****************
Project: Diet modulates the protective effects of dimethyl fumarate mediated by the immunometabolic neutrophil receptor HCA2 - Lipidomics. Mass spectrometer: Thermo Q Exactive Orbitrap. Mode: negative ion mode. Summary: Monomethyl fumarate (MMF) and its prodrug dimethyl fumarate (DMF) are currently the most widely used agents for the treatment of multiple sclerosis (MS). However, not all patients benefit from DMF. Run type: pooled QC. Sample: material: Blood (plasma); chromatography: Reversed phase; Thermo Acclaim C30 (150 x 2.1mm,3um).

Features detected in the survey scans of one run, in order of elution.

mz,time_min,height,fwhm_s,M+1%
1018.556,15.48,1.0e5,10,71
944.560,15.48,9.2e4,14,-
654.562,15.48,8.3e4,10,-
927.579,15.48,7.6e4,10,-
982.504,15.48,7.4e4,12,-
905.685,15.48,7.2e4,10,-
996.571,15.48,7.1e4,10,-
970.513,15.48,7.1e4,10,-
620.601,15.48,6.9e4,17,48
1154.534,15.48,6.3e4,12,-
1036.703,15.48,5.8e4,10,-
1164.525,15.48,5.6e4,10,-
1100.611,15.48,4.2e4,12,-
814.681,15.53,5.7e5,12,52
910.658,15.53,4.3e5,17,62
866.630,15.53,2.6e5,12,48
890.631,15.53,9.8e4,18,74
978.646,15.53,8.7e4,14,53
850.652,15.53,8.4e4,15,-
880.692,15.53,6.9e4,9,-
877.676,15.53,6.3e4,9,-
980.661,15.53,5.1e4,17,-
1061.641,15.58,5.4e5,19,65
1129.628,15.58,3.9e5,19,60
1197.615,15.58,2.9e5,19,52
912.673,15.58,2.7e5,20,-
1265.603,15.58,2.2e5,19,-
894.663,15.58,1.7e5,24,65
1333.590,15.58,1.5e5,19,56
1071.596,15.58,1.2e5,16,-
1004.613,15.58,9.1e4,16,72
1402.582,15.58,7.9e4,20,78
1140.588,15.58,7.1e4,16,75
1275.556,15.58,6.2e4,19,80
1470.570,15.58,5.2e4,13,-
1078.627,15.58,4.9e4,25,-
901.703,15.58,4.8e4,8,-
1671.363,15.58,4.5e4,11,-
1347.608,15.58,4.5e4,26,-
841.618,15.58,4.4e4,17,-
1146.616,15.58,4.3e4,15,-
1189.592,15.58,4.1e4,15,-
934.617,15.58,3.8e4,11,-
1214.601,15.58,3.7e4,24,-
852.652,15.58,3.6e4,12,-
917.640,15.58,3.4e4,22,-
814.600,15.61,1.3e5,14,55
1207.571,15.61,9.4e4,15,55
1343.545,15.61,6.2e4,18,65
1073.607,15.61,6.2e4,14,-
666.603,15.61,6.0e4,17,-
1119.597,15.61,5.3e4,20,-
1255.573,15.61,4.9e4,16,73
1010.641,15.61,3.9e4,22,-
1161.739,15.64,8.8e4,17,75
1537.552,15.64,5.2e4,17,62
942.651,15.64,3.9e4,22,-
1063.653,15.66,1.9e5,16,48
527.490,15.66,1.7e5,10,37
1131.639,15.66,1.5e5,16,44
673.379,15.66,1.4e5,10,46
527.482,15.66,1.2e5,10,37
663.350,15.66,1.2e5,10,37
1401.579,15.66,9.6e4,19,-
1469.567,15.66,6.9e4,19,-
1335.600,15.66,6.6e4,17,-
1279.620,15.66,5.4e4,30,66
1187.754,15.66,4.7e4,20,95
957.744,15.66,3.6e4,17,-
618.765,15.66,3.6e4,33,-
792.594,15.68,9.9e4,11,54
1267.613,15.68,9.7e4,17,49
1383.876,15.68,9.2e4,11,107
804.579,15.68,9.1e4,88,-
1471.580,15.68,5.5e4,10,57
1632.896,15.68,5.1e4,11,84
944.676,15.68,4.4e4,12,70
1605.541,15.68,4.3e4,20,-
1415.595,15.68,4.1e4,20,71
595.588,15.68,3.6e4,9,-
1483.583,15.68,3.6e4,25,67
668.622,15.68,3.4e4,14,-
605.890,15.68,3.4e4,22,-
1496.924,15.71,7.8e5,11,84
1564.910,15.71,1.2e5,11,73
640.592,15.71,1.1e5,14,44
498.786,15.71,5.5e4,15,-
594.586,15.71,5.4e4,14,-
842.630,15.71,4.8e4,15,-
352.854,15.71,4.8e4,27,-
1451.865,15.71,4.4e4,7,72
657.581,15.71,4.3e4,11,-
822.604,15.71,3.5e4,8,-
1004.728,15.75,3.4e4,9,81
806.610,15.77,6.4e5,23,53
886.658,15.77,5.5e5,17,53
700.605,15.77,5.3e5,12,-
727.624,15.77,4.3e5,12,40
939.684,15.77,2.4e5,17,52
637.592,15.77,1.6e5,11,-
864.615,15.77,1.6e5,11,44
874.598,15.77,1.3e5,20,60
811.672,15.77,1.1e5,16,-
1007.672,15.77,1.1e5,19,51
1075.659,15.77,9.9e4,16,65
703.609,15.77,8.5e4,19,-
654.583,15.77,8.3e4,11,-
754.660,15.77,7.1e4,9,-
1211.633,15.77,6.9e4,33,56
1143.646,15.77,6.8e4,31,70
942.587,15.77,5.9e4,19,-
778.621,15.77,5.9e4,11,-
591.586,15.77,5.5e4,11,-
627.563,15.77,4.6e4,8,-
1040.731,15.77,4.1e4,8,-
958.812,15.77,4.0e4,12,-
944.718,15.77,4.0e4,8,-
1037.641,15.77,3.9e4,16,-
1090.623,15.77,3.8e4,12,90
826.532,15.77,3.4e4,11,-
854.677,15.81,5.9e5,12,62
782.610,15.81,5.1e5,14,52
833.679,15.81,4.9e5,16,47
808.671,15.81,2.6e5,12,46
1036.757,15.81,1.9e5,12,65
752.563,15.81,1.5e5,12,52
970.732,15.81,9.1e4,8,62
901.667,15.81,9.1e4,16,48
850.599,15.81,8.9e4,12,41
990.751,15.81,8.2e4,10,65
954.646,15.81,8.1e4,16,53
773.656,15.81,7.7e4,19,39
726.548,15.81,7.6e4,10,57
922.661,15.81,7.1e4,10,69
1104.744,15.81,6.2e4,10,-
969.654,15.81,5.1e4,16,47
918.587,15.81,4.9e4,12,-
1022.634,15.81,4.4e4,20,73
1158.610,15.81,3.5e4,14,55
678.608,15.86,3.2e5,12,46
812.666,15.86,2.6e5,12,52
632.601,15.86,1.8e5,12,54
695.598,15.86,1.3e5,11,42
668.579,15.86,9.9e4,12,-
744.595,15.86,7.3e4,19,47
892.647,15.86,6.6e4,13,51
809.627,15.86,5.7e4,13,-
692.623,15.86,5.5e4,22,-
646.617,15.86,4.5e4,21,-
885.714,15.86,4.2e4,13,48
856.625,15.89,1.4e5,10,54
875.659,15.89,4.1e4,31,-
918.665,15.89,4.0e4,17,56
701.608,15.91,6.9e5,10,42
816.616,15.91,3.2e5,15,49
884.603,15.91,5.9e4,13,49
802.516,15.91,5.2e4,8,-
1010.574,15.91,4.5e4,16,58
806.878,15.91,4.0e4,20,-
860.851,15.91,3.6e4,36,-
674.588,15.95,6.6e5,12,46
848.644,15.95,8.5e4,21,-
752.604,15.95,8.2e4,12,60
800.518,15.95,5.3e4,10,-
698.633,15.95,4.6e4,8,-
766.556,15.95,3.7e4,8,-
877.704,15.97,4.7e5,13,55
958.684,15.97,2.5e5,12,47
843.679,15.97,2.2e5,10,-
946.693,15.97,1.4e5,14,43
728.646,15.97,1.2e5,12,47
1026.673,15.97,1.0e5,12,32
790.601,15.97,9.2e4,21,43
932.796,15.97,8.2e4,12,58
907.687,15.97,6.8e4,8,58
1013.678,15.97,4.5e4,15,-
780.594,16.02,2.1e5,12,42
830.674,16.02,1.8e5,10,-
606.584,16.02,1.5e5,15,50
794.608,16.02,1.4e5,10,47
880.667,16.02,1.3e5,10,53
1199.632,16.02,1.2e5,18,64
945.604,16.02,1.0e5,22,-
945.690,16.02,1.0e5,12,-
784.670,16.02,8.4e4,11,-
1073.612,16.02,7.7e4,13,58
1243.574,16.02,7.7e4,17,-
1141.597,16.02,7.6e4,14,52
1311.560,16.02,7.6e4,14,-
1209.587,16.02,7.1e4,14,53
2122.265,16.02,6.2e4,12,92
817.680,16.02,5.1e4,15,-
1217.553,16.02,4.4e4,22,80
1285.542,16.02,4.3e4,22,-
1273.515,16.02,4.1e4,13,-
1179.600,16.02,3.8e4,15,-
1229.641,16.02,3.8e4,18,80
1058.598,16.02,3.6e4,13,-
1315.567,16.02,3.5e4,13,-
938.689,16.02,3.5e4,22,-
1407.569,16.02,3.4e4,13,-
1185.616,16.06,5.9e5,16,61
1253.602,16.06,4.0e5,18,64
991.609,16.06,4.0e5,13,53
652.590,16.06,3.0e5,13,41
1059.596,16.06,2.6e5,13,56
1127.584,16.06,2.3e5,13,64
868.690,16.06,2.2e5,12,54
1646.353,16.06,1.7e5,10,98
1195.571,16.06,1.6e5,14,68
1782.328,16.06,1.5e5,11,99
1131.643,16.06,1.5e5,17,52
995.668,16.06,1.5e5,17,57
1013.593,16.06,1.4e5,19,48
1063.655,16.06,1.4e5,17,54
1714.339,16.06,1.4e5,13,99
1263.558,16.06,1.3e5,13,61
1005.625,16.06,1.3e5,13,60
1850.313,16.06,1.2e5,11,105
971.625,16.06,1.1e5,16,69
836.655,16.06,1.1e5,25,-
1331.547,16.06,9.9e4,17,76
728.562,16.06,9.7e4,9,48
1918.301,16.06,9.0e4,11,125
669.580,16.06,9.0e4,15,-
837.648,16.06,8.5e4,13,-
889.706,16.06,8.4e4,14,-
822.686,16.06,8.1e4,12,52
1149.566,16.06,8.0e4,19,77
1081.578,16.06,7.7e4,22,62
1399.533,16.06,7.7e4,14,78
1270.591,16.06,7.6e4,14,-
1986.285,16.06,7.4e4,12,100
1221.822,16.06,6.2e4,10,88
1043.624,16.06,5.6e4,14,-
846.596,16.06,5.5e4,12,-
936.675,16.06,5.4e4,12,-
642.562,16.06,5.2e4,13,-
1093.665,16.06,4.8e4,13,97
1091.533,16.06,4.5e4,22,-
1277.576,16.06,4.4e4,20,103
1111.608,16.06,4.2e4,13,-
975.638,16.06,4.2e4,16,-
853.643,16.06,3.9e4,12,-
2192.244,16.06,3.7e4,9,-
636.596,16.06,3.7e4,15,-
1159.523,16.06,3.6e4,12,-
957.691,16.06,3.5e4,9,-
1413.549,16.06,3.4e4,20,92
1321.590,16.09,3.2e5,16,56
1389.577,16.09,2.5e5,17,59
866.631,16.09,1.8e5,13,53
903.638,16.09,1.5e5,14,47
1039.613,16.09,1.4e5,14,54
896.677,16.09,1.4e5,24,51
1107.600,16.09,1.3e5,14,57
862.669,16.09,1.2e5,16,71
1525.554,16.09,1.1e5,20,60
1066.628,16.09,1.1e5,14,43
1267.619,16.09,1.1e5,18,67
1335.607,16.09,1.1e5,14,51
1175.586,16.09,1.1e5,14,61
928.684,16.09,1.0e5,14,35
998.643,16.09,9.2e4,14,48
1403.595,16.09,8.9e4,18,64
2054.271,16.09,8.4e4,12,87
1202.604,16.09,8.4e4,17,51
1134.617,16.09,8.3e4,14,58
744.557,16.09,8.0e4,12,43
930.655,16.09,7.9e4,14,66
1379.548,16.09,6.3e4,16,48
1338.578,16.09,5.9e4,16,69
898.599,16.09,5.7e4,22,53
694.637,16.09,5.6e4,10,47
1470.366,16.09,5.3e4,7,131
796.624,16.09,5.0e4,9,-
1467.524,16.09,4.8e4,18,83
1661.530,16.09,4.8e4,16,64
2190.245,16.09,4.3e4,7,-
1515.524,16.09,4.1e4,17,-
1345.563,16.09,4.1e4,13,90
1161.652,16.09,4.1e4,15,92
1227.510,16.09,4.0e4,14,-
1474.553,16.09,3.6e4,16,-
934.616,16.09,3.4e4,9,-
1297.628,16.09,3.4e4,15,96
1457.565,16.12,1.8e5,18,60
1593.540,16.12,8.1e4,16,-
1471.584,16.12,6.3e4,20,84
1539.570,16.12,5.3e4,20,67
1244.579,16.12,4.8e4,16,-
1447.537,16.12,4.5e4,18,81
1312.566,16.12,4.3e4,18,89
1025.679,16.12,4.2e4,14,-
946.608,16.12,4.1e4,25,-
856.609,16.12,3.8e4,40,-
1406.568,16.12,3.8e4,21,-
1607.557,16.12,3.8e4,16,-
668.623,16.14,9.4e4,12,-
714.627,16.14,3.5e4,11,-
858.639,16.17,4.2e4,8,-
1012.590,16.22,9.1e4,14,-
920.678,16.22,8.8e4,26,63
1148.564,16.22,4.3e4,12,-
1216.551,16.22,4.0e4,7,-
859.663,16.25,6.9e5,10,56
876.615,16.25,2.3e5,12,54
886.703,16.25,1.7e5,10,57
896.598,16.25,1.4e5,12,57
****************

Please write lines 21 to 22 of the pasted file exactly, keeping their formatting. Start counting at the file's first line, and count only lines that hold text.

978.646,15.53,8.7e4,14,53
850.652,15.53,8.4e4,15,-